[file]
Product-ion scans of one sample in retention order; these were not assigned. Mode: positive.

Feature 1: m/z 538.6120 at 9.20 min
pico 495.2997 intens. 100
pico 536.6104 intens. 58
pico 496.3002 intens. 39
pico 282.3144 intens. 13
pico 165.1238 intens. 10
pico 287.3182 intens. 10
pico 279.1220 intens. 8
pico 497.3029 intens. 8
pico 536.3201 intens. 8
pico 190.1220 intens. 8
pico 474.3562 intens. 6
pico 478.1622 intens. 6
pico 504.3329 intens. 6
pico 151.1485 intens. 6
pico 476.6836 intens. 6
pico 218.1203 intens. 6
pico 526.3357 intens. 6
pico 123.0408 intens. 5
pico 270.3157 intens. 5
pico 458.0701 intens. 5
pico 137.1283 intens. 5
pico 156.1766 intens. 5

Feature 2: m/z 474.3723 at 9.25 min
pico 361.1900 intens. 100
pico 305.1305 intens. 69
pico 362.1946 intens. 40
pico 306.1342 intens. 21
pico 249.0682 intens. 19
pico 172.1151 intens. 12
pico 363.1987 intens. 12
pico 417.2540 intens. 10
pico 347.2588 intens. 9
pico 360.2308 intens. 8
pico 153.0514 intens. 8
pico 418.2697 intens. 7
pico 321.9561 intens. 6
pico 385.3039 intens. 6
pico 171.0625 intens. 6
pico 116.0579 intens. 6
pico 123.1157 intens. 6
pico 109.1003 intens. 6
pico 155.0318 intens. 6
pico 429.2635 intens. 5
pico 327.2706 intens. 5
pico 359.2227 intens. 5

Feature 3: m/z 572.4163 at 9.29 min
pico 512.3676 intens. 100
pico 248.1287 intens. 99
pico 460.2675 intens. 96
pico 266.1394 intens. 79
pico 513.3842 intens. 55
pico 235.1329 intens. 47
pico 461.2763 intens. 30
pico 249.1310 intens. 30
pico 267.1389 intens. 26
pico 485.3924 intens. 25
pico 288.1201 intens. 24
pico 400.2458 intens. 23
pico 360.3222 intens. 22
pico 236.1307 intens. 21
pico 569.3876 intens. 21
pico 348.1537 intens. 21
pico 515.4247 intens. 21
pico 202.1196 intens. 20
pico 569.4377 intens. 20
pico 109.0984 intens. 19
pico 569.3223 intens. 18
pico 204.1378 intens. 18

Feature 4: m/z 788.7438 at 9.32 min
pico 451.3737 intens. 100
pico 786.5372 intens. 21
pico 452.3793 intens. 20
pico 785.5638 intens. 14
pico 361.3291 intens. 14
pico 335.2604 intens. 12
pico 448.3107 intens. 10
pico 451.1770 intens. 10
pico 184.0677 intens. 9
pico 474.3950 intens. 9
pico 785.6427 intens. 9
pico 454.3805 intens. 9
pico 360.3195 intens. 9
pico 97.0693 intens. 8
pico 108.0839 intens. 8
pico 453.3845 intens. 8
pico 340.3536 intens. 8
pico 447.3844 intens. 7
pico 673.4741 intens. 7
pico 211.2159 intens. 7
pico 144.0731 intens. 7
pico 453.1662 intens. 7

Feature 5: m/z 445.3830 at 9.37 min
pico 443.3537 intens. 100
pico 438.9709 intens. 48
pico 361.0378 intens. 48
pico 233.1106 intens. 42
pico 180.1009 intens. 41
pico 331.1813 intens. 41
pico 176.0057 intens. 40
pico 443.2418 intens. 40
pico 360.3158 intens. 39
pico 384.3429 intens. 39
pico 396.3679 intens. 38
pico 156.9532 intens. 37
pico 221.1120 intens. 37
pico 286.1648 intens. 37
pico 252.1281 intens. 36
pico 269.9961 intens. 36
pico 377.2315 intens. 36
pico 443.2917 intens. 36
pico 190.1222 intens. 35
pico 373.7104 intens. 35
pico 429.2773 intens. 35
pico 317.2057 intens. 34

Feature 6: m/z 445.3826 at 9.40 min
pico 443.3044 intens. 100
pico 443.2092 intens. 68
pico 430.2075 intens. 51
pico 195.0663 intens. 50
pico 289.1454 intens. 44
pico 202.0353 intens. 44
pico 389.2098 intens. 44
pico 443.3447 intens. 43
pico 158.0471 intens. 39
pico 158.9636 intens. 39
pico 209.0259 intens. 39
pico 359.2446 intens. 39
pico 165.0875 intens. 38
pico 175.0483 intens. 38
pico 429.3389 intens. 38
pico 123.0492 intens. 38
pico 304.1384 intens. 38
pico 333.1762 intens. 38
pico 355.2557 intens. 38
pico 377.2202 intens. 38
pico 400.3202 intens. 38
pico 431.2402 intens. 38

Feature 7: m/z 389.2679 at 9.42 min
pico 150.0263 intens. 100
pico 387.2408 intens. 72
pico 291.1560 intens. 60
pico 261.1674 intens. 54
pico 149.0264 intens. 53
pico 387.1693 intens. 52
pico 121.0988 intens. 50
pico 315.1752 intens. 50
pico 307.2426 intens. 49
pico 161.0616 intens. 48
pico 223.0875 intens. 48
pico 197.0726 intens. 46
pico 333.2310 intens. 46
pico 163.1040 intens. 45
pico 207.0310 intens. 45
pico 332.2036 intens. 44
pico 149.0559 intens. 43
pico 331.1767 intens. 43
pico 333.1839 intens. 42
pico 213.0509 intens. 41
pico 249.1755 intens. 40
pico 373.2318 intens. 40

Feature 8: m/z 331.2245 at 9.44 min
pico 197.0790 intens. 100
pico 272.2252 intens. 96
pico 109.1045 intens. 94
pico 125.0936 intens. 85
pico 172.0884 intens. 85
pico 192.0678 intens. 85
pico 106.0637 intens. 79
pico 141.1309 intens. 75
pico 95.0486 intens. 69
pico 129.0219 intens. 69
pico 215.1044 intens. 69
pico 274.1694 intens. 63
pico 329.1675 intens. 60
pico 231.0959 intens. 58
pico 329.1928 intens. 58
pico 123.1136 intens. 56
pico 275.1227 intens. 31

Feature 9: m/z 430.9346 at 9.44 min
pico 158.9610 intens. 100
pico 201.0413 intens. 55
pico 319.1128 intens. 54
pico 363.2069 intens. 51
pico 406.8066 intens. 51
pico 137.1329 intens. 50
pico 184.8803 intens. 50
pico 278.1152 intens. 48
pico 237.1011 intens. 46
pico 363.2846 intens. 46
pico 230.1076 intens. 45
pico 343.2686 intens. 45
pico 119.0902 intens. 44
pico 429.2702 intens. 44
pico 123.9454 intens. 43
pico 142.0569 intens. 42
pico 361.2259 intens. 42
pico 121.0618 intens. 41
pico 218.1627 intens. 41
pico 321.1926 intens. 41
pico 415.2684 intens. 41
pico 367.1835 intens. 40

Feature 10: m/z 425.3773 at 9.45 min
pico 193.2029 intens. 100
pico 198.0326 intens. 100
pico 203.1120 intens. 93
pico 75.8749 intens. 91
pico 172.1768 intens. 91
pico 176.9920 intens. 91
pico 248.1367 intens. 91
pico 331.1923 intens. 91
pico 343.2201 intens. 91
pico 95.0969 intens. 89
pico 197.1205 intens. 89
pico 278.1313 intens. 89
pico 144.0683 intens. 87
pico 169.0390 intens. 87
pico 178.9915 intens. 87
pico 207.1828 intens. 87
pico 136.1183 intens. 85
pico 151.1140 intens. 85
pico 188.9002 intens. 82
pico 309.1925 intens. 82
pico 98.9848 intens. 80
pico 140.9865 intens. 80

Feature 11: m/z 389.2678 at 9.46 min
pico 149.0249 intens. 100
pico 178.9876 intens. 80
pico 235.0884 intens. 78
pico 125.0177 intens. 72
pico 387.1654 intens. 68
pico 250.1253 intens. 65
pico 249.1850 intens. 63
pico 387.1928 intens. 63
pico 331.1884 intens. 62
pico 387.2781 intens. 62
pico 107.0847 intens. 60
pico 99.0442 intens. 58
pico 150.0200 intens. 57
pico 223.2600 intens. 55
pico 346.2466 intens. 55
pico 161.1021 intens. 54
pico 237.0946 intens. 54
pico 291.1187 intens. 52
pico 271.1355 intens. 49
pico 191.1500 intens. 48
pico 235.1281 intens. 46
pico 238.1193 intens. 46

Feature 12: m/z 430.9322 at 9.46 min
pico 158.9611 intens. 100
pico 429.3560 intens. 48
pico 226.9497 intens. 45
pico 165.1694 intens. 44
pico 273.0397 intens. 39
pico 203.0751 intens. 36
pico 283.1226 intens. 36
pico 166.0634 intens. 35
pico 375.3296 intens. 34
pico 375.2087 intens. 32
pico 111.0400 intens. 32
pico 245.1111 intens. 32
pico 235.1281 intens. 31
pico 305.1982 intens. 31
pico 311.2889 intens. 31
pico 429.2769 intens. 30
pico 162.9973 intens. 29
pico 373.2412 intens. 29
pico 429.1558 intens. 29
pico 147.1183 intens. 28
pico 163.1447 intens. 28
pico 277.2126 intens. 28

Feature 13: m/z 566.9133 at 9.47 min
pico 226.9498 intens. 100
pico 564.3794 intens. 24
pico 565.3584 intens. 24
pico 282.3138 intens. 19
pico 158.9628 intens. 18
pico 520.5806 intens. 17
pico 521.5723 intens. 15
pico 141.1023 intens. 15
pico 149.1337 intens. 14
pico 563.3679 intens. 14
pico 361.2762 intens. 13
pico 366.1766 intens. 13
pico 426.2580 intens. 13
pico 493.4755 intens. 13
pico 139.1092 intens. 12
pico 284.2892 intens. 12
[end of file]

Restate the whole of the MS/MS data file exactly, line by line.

Product-ion scans of one sample in retention order; these were not assigned. Mode: positive.

Feature 1: m/z 538.6120 at 9.20 min
pico 495.2997 intens. 100
pico 536.6104 intens. 58
pico 496.3002 intens. 39
pico 282.3144 intens. 13
pico 165.1238 intens. 10
pico 287.3182 intens. 10
pico 279.1220 intens. 8
pico 497.3029 intens. 8
pico 536.3201 intens. 8
pico 190.1220 intens. 8
pico 474.3562 intens. 6
pico 478.1622 intens. 6
pico 504.3329 intens. 6
pico 151.1485 intens. 6
pico 476.6836 intens. 6
pico 218.1203 intens. 6
pico 526.3357 intens. 6
pico 123.0408 intens. 5
pico 270.3157 intens. 5
pico 458.0701 intens. 5
pico 137.1283 intens. 5
pico 156.1766 intens. 5

Feature 2: m/z 474.3723 at 9.25 min
pico 361.1900 intens. 100
pico 305.1305 intens. 69
pico 362.1946 intens. 40
pico 306.1342 intens. 21
pico 249.0682 intens. 19
pico 172.1151 intens. 12
pico 363.1987 intens. 12
pico 417.2540 intens. 10
pico 347.2588 intens. 9
pico 360.2308 intens. 8
pico 153.0514 intens. 8
pico 418.2697 intens. 7
pico 321.9561 intens. 6
pico 385.3039 intens. 6
pico 171.0625 intens. 6
pico 116.0579 intens. 6
pico 123.1157 intens. 6
pico 109.1003 intens. 6
pico 155.0318 intens. 6
pico 429.2635 intens. 5
pico 327.2706 intens. 5
pico 359.2227 intens. 5

Feature 3: m/z 572.4163 at 9.29 min
pico 512.3676 intens. 100
pico 248.1287 intens. 99
pico 460.2675 intens. 96
pico 266.1394 intens. 79
pico 513.3842 intens. 55
pico 235.1329 intens. 47
pico 461.2763 intens. 30
pico 249.1310 intens. 30
pico 267.1389 intens. 26
pico 485.3924 intens. 25
pico 288.1201 intens. 24
pico 400.2458 intens. 23
pico 360.3222 intens. 22
pico 236.1307 intens. 21
pico 569.3876 intens. 21
pico 348.1537 intens. 21
pico 515.4247 intens. 21
pico 202.1196 intens. 20
pico 569.4377 intens. 20
pico 109.0984 intens. 19
pico 569.3223 intens. 18
pico 204.1378 intens. 18

Feature 4: m/z 788.7438 at 9.32 min
pico 451.3737 intens. 100
pico 786.5372 intens. 21
pico 452.3793 intens. 20
pico 785.5638 intens. 14
pico 361.3291 intens. 14
pico 335.2604 intens. 12
pico 448.3107 intens. 10
pico 451.1770 intens. 10
pico 184.0677 intens. 9
pico 474.3950 intens. 9
pico 785.6427 intens. 9
pico 454.3805 intens. 9
pico 360.3195 intens. 9
pico 97.0693 intens. 8
pico 108.0839 intens. 8
pico 453.3845 intens. 8
pico 340.3536 intens. 8
pico 447.3844 intens. 7
pico 673.4741 intens. 7
pico 211.2159 intens. 7
pico 144.0731 intens. 7
pico 453.1662 intens. 7

Feature 5: m/z 445.3830 at 9.37 min
pico 443.3537 intens. 100
pico 438.9709 intens. 48
pico 361.0378 intens. 48
pico 233.1106 intens. 42
pico 180.1009 intens. 41
pico 331.1813 intens. 41
pico 176.0057 intens. 40
pico 443.2418 intens. 40
pico 360.3158 intens. 39
pico 384.3429 intens. 39
pico 396.3679 intens. 38
pico 156.9532 intens. 37
pico 221.1120 intens. 37
pico 286.1648 intens. 37
pico 252.1281 intens. 36
pico 269.9961 intens. 36
pico 377.2315 intens. 36
pico 443.2917 intens. 36
pico 190.1222 intens. 35
pico 373.7104 intens. 35
pico 429.2773 intens. 35
pico 317.2057 intens. 34

Feature 6: m/z 445.3826 at 9.40 min
pico 443.3044 intens. 100
pico 443.2092 intens. 68
pico 430.2075 intens. 51
pico 195.0663 intens. 50
pico 289.1454 intens. 44
pico 202.0353 intens. 44
pico 389.2098 intens. 44
pico 443.3447 intens. 43
pico 158.0471 intens. 39
pico 158.9636 intens. 39
pico 209.0259 intens. 39
pico 359.2446 intens. 39
pico 165.0875 intens. 38
pico 175.0483 intens. 38
pico 429.3389 intens. 38
pico 123.0492 intens. 38
pico 304.1384 intens. 38
pico 333.1762 intens. 38
pico 355.2557 intens. 38
pico 377.2202 intens. 38
pico 400.3202 intens. 38
pico 431.2402 intens. 38

Feature 7: m/z 389.2679 at 9.42 min
pico 150.0263 intens. 100
pico 387.2408 intens. 72
pico 291.1560 intens. 60
pico 261.1674 intens. 54
pico 149.0264 intens. 53
pico 387.1693 intens. 52
pico 121.0988 intens. 50
pico 315.1752 intens. 50
pico 307.2426 intens. 49
pico 161.0616 intens. 48
pico 223.0875 intens. 48
pico 197.0726 intens. 46
pico 333.2310 intens. 46
pico 163.1040 intens. 45
pico 207.0310 intens. 45
pico 332.2036 intens. 44
pico 149.0559 intens. 43
pico 331.1767 intens. 43
pico 333.1839 intens. 42
pico 213.0509 intens. 41
pico 249.1755 intens. 40
pico 373.2318 intens. 40

Feature 8: m/z 331.2245 at 9.44 min
pico 197.0790 intens. 100
pico 272.2252 intens. 96
pico 109.1045 intens. 94
pico 125.0936 intens. 85
pico 172.0884 intens. 85
pico 192.0678 intens. 85
pico 106.0637 intens. 79
pico 141.1309 intens. 75
pico 95.0486 intens. 69
pico 129.0219 intens. 69
pico 215.1044 intens. 69
pico 274.1694 intens. 63
pico 329.1675 intens. 60
pico 231.0959 intens. 58
pico 329.1928 intens. 58
pico 123.1136 intens. 56
pico 275.1227 intens. 31

Feature 9: m/z 430.9346 at 9.44 min
pico 158.9610 intens. 100
pico 201.0413 intens. 55
pico 319.1128 intens. 54
pico 363.2069 intens. 51
pico 406.8066 intens. 51
pico 137.1329 intens. 50
pico 184.8803 intens. 50
pico 278.1152 intens. 48
pico 237.1011 intens. 46
pico 363.2846 intens. 46
pico 230.1076 intens. 45
pico 343.2686 intens. 45
pico 119.0902 intens. 44
pico 429.2702 intens. 44
pico 123.9454 intens. 43
pico 142.0569 intens. 42
pico 361.2259 intens. 42
pico 121.0618 intens. 41
pico 218.1627 intens. 41
pico 321.1926 intens. 41
pico 415.2684 intens. 41
pico 367.1835 intens. 40

Feature 10: m/z 425.3773 at 9.45 min
pico 193.2029 intens. 100
pico 198.0326 intens. 100
pico 203.1120 intens. 93
pico 75.8749 intens. 91
pico 172.1768 intens. 91
pico 176.9920 intens. 91
pico 248.1367 intens. 91
pico 331.1923 intens. 91
pico 343.2201 intens. 91
pico 95.0969 intens. 89
pico 197.1205 intens. 89
pico 278.1313 intens. 89
pico 144.0683 intens. 87
pico 169.0390 intens. 87
pico 178.9915 intens. 87
pico 207.1828 intens. 87
pico 136.1183 intens. 85
pico 151.1140 intens. 85
pico 188.9002 intens. 82
pico 309.1925 intens. 82
pico 98.9848 intens. 80
pico 140.9865 intens. 80

Feature 11: m/z 389.2678 at 9.46 min
pico 149.0249 intens. 100
pico 178.9876 intens. 80
pico 235.0884 intens. 78
pico 125.0177 intens. 72
pico 387.1654 intens. 68
pico 250.1253 intens. 65
pico 249.1850 intens. 63
pico 387.1928 intens. 63
pico 331.1884 intens. 62
pico 387.2781 intens. 62
pico 107.0847 intens. 60
pico 99.0442 intens. 58
pico 150.0200 intens. 57
pico 223.2600 intens. 55
pico 346.2466 intens. 55
pico 161.1021 intens. 54
pico 237.0946 intens. 54
pico 291.1187 intens. 52
pico 271.1355 intens. 49
pico 191.1500 intens. 48
pico 235.1281 intens. 46
pico 238.1193 intens. 46

Feature 12: m/z 430.9322 at 9.46 min
pico 158.9611 intens. 100
pico 429.3560 intens. 48
pico 226.9497 intens. 45
pico 165.1694 intens. 44
pico 273.0397 intens. 39
pico 203.0751 intens. 36
pico 283.1226 intens. 36
pico 166.0634 intens. 35
pico 375.3296 intens. 34
pico 375.2087 intens. 32
pico 111.0400 intens. 32
pico 245.1111 intens. 32
pico 235.1281 intens. 31
pico 305.1982 intens. 31
pico 311.2889 intens. 31
pico 429.2769 intens. 30
pico 162.9973 intens. 29
pico 373.2412 intens. 29
pico 429.1558 intens. 29
pico 147.1183 intens. 28
pico 163.1447 intens. 28
pico 277.2126 intens. 28

Feature 13: m/z 566.9133 at 9.47 min
pico 226.9498 intens. 100
pico 564.3794 intens. 24
pico 565.3584 intens. 24
pico 282.3138 intens. 19
pico 158.9628 intens. 18
pico 520.5806 intens. 17
pico 521.5723 intens. 15
pico 141.1023 intens. 15
pico 149.1337 intens. 14
pico 563.3679 intens. 14
pico 361.2762 intens. 13
pico 366.1766 intens. 13
pico 426.2580 intens. 13
pico 493.4755 intens. 13
pico 139.1092 intens. 12
pico 284.2892 intens. 12